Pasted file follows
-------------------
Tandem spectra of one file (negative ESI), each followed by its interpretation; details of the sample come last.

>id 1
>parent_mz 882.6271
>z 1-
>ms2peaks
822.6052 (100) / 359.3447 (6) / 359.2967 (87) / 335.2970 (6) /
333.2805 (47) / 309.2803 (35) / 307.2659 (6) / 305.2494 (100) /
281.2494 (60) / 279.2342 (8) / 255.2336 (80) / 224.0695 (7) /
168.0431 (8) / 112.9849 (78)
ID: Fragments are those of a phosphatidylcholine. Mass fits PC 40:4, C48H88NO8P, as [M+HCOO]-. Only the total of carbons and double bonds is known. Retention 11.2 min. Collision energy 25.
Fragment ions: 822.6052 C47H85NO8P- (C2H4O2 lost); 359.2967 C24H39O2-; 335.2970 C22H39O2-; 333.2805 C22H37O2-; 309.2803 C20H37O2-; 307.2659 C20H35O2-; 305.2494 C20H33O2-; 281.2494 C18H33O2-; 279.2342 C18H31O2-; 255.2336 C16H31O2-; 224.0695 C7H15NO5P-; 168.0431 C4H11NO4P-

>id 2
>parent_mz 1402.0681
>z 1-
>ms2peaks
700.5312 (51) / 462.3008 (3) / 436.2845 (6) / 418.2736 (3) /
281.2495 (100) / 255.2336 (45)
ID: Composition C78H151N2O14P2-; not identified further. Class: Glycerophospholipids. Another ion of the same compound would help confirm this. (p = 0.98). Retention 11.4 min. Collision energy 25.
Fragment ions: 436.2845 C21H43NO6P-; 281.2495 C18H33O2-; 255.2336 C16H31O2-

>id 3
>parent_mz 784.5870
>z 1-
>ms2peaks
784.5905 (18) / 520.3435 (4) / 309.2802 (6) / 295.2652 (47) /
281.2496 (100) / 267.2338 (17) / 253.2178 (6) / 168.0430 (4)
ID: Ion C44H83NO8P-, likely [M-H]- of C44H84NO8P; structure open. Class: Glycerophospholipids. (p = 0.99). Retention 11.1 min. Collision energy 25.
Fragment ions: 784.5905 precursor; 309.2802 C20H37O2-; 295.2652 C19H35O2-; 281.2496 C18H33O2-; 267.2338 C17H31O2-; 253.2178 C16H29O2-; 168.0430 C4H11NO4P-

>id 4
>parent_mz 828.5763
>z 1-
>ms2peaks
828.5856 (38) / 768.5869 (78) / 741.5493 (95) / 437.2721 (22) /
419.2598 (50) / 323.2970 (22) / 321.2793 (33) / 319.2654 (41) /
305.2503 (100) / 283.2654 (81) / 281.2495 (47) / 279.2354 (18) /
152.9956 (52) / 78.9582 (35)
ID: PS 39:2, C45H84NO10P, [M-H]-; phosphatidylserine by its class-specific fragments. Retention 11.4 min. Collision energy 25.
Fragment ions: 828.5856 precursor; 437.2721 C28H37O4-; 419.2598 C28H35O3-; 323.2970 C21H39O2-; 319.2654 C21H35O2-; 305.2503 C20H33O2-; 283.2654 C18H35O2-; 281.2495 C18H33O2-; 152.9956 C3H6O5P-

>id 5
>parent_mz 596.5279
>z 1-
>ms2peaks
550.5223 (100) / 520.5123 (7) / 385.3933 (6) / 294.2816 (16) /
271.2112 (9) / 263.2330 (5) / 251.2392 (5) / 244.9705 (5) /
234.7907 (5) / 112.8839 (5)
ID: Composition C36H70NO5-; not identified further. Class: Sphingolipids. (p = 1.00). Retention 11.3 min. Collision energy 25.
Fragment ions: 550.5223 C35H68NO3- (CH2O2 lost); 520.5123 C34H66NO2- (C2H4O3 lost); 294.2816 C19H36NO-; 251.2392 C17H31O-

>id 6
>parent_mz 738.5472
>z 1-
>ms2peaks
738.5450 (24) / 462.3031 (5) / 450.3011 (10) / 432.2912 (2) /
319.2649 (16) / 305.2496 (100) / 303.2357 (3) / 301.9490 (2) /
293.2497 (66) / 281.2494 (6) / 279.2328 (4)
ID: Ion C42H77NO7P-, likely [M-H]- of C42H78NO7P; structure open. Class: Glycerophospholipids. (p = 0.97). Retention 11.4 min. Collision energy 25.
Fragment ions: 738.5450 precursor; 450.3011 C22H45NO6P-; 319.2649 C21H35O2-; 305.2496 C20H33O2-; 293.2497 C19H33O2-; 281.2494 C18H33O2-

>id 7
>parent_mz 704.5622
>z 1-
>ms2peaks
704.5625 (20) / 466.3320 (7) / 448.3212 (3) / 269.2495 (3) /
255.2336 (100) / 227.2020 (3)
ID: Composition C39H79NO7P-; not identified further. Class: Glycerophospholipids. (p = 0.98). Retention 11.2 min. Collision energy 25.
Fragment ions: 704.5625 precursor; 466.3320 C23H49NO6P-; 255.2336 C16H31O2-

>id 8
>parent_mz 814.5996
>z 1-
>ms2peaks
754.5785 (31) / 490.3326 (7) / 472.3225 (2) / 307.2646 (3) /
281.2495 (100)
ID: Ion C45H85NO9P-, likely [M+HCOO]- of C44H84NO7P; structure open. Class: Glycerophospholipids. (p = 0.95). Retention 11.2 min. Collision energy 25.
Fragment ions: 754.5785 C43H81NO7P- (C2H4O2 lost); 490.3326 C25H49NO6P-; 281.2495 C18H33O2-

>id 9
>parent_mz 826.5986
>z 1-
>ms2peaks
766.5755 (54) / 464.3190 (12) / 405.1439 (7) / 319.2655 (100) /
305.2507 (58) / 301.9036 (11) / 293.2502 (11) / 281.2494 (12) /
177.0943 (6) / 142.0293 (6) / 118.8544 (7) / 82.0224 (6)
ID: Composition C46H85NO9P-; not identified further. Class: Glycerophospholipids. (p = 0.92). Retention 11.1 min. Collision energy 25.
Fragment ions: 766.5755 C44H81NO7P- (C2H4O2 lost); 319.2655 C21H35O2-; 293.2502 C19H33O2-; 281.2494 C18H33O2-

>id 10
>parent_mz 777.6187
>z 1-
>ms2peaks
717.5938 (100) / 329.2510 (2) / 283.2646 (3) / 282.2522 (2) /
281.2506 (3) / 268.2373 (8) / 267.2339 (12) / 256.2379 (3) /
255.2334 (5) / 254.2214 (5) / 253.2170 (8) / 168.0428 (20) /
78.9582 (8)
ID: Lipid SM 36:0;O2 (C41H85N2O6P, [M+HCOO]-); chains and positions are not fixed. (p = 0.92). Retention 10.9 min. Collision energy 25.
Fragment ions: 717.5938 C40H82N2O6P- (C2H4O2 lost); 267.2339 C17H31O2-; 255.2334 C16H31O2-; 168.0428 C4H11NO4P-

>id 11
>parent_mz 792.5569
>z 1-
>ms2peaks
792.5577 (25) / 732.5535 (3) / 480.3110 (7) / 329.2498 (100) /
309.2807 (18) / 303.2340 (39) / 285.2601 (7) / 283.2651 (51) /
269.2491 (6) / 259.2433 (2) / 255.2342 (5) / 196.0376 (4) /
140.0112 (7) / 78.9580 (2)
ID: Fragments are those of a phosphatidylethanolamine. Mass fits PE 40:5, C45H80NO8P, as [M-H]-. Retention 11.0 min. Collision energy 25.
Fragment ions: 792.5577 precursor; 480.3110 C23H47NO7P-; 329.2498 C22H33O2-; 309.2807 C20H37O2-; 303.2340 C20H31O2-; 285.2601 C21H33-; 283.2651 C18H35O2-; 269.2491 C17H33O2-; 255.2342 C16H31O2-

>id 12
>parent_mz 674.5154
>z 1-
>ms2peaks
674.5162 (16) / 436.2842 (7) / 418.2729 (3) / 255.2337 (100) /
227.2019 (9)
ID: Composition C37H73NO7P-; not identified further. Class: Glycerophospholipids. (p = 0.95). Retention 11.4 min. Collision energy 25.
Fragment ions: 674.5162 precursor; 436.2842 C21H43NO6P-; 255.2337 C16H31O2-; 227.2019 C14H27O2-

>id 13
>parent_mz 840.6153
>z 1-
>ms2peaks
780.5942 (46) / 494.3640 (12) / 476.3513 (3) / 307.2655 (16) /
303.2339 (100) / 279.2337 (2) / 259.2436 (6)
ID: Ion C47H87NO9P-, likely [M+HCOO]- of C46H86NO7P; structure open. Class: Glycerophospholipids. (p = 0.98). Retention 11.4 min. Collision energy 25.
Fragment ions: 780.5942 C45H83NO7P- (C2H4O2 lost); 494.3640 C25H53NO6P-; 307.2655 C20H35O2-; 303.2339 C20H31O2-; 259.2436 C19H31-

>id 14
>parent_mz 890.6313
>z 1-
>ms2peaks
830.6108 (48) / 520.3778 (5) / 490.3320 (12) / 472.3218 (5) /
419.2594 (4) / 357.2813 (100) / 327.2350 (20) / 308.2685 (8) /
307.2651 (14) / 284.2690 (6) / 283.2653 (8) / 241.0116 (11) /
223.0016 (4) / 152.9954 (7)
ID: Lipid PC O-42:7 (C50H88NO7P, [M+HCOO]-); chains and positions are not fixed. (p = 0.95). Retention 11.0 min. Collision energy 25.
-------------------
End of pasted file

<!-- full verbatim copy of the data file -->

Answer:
Tandem spectra of one file (negative ESI), each followed by its interpretation; details of the sample come last.

>id 1
>parent_mz 882.6271
>z 1-
>ms2peaks
822.6052 (100) / 359.3447 (6) / 359.2967 (87) / 335.2970 (6) /
333.2805 (47) / 309.2803 (35) / 307.2659 (6) / 305.2494 (100) /
281.2494 (60) / 279.2342 (8) / 255.2336 (80) / 224.0695 (7) /
168.0431 (8) / 112.9849 (78)
ID: Fragments are those of a phosphatidylcholine. Mass fits PC 40:4, C48H88NO8P, as [M+HCOO]-. Only the total of carbons and double bonds is known. Retention 11.2 min. Collision energy 25.
Fragment ions: 822.6052 C47H85NO8P- (C2H4O2 lost); 359.2967 C24H39O2-; 335.2970 C22H39O2-; 333.2805 C22H37O2-; 309.2803 C20H37O2-; 307.2659 C20H35O2-; 305.2494 C20H33O2-; 281.2494 C18H33O2-; 279.2342 C18H31O2-; 255.2336 C16H31O2-; 224.0695 C7H15NO5P-; 168.0431 C4H11NO4P-

>id 2
>parent_mz 1402.0681
>z 1-
>ms2peaks
700.5312 (51) / 462.3008 (3) / 436.2845 (6) / 418.2736 (3) /
281.2495 (100) / 255.2336 (45)
ID: Composition C78H151N2O14P2-; not identified further. Class: Glycerophospholipids. Another ion of the same compound would help confirm this. (p = 0.98). Retention 11.4 min. Collision energy 25.
Fragment ions: 436.2845 C21H43NO6P-; 281.2495 C18H33O2-; 255.2336 C16H31O2-

>id 3
>parent_mz 784.5870
>z 1-
>ms2peaks
784.5905 (18) / 520.3435 (4) / 309.2802 (6) / 295.2652 (47) /
281.2496 (100) / 267.2338 (17) / 253.2178 (6) / 168.0430 (4)
ID: Ion C44H83NO8P-, likely [M-H]- of C44H84NO8P; structure open. Class: Glycerophospholipids. (p = 0.99). Retention 11.1 min. Collision energy 25.
Fragment ions: 784.5905 precursor; 309.2802 C20H37O2-; 295.2652 C19H35O2-; 281.2496 C18H33O2-; 267.2338 C17H31O2-; 253.2178 C16H29O2-; 168.0430 C4H11NO4P-

>id 4
>parent_mz 828.5763
>z 1-
>ms2peaks
828.5856 (38) / 768.5869 (78) / 741.5493 (95) / 437.2721 (22) /
419.2598 (50) / 323.2970 (22) / 321.2793 (33) / 319.2654 (41) /
305.2503 (100) / 283.2654 (81) / 281.2495 (47) / 279.2354 (18) /
152.9956 (52) / 78.9582 (35)
ID: PS 39:2, C45H84NO10P, [M-H]-; phosphatidylserine by its class-specific fragments. Retention 11.4 min. Collision energy 25.
Fragment ions: 828.5856 precursor; 437.2721 C28H37O4-; 419.2598 C28H35O3-; 323.2970 C21H39O2-; 319.2654 C21H35O2-; 305.2503 C20H33O2-; 283.2654 C18H35O2-; 281.2495 C18H33O2-; 152.9956 C3H6O5P-

>id 5
>parent_mz 596.5279
>z 1-
>ms2peaks
550.5223 (100) / 520.5123 (7) / 385.3933 (6) / 294.2816 (16) /
271.2112 (9) / 263.2330 (5) / 251.2392 (5) / 244.9705 (5) /
234.7907 (5) / 112.8839 (5)
ID: Composition C36H70NO5-; not identified further. Class: Sphingolipids. (p = 1.00). Retention 11.3 min. Collision energy 25.
Fragment ions: 550.5223 C35H68NO3- (CH2O2 lost); 520.5123 C34H66NO2- (C2H4O3 lost); 294.2816 C19H36NO-; 251.2392 C17H31O-

>id 6
>parent_mz 738.5472
>z 1-
>ms2peaks
738.5450 (24) / 462.3031 (5) / 450.3011 (10) / 432.2912 (2) /
319.2649 (16) / 305.2496 (100) / 303.2357 (3) / 301.9490 (2) /
293.2497 (66) / 281.2494 (6) / 279.2328 (4)
ID: Ion C42H77NO7P-, likely [M-H]- of C42H78NO7P; structure open. Class: Glycerophospholipids. (p = 0.97). Retention 11.4 min. Collision energy 25.
Fragment ions: 738.5450 precursor; 450.3011 C22H45NO6P-; 319.2649 C21H35O2-; 305.2496 C20H33O2-; 293.2497 C19H33O2-; 281.2494 C18H33O2-

>id 7
>parent_mz 704.5622
>z 1-
>ms2peaks
704.5625 (20) / 466.3320 (7) / 448.3212 (3) / 269.2495 (3) /
255.2336 (100) / 227.2020 (3)
ID: Composition C39H79NO7P-; not identified further. Class: Glycerophospholipids. (p = 0.98). Retention 11.2 min. Collision energy 25.
Fragment ions: 704.5625 precursor; 466.3320 C23H49NO6P-; 255.2336 C16H31O2-

>id 8
>parent_mz 814.5996
>z 1-
>ms2peaks
754.5785 (31) / 490.3326 (7) / 472.3225 (2) / 307.2646 (3) /
281.2495 (100)
ID: Ion C45H85NO9P-, likely [M+HCOO]- of C44H84NO7P; structure open. Class: Glycerophospholipids. (p = 0.95). Retention 11.2 min. Collision energy 25.
Fragment ions: 754.5785 C43H81NO7P- (C2H4O2 lost); 490.3326 C25H49NO6P-; 281.2495 C18H33O2-

>id 9
>parent_mz 826.5986
>z 1-
>ms2peaks
766.5755 (54) / 464.3190 (12) / 405.1439 (7) / 319.2655 (100) /
305.2507 (58) / 301.9036 (11) / 293.2502 (11) / 281.2494 (12) /
177.0943 (6) / 142.0293 (6) / 118.8544 (7) / 82.0224 (6)
ID: Composition C46H85NO9P-; not identified further. Class: Glycerophospholipids. (p = 0.92). Retention 11.1 min. Collision energy 25.
Fragment ions: 766.5755 C44H81NO7P- (C2H4O2 lost); 319.2655 C21H35O2-; 293.2502 C19H33O2-; 281.2494 C18H33O2-

>id 10
>parent_mz 777.6187
>z 1-
>ms2peaks
717.5938 (100) / 329.2510 (2) / 283.2646 (3) / 282.2522 (2) /
281.2506 (3) / 268.2373 (8) / 267.2339 (12) / 256.2379 (3) /
255.2334 (5) / 254.2214 (5) / 253.2170 (8) / 168.0428 (20) /
78.9582 (8)
ID: Lipid SM 36:0;O2 (C41H85N2O6P, [M+HCOO]-); chains and positions are not fixed. (p = 0.92). Retention 10.9 min. Collision energy 25.
Fragment ions: 717.5938 C40H82N2O6P- (C2H4O2 lost); 267.2339 C17H31O2-; 255.2334 C16H31O2-; 168.0428 C4H11NO4P-

>id 11
>parent_mz 792.5569
>z 1-
>ms2peaks
792.5577 (25) / 732.5535 (3) / 480.3110 (7) / 329.2498 (100) /
309.2807 (18) / 303.2340 (39) / 285.2601 (7) / 283.2651 (51) /
269.2491 (6) / 259.2433 (2) / 255.2342 (5) / 196.0376 (4) /
140.0112 (7) / 78.9580 (2)
ID: Fragments are those of a phosphatidylethanolamine. Mass fits PE 40:5, C45H80NO8P, as [M-H]-. Retention 11.0 min. Collision energy 25.
Fragment ions: 792.5577 precursor; 480.3110 C23H47NO7P-; 329.2498 C22H33O2-; 309.2807 C20H37O2-; 303.2340 C20H31O2-; 285.2601 C21H33-; 283.2651 C18H35O2-; 269.2491 C17H33O2-; 255.2342 C16H31O2-

>id 12
>parent_mz 674.5154
>z 1-
>ms2peaks
674.5162 (16) / 436.2842 (7) / 418.2729 (3) / 255.2337 (100) /
227.2019 (9)
ID: Composition C37H73NO7P-; not identified further. Class: Glycerophospholipids. (p = 0.95). Retention 11.4 min. Collision energy 25.
Fragment ions: 674.5162 precursor; 436.2842 C21H43NO6P-; 255.2337 C16H31O2-; 227.2019 C14H27O2-

>id 13
>parent_mz 840.6153
>z 1-
>ms2peaks
780.5942 (46) / 494.3640 (12) / 476.3513 (3) / 307.2655 (16) /
303.2339 (100) / 279.2337 (2) / 259.2436 (6)
ID: Ion C47H87NO9P-, likely [M+HCOO]- of C46H86NO7P; structure open. Class: Glycerophospholipids. (p = 0.98). Retention 11.4 min. Collision energy 25.
Fragment ions: 780.5942 C45H83NO7P- (C2H4O2 lost); 494.3640 C25H53NO6P-; 307.2655 C20H35O2-; 303.2339 C20H31O2-; 259.2436 C19H31-

>id 14
>parent_mz 890.6313
>z 1-
>ms2peaks
830.6108 (48) / 520.3778 (5) / 490.3320 (12) / 472.3218 (5) /
419.2594 (4) / 357.2813 (100) / 327.2350 (20) / 308.2685 (8) /
307.2651 (14) / 284.2690 (6) / 283.2653 (8) / 241.0116 (11) /
223.0016 (4) / 152.9954 (7)
ID: Lipid PC O-42:7 (C50H88NO7P, [M+HCOO]-); chains and positions are not fixed. (p = 0.95). Retention 11.0 min. Collision energy 25.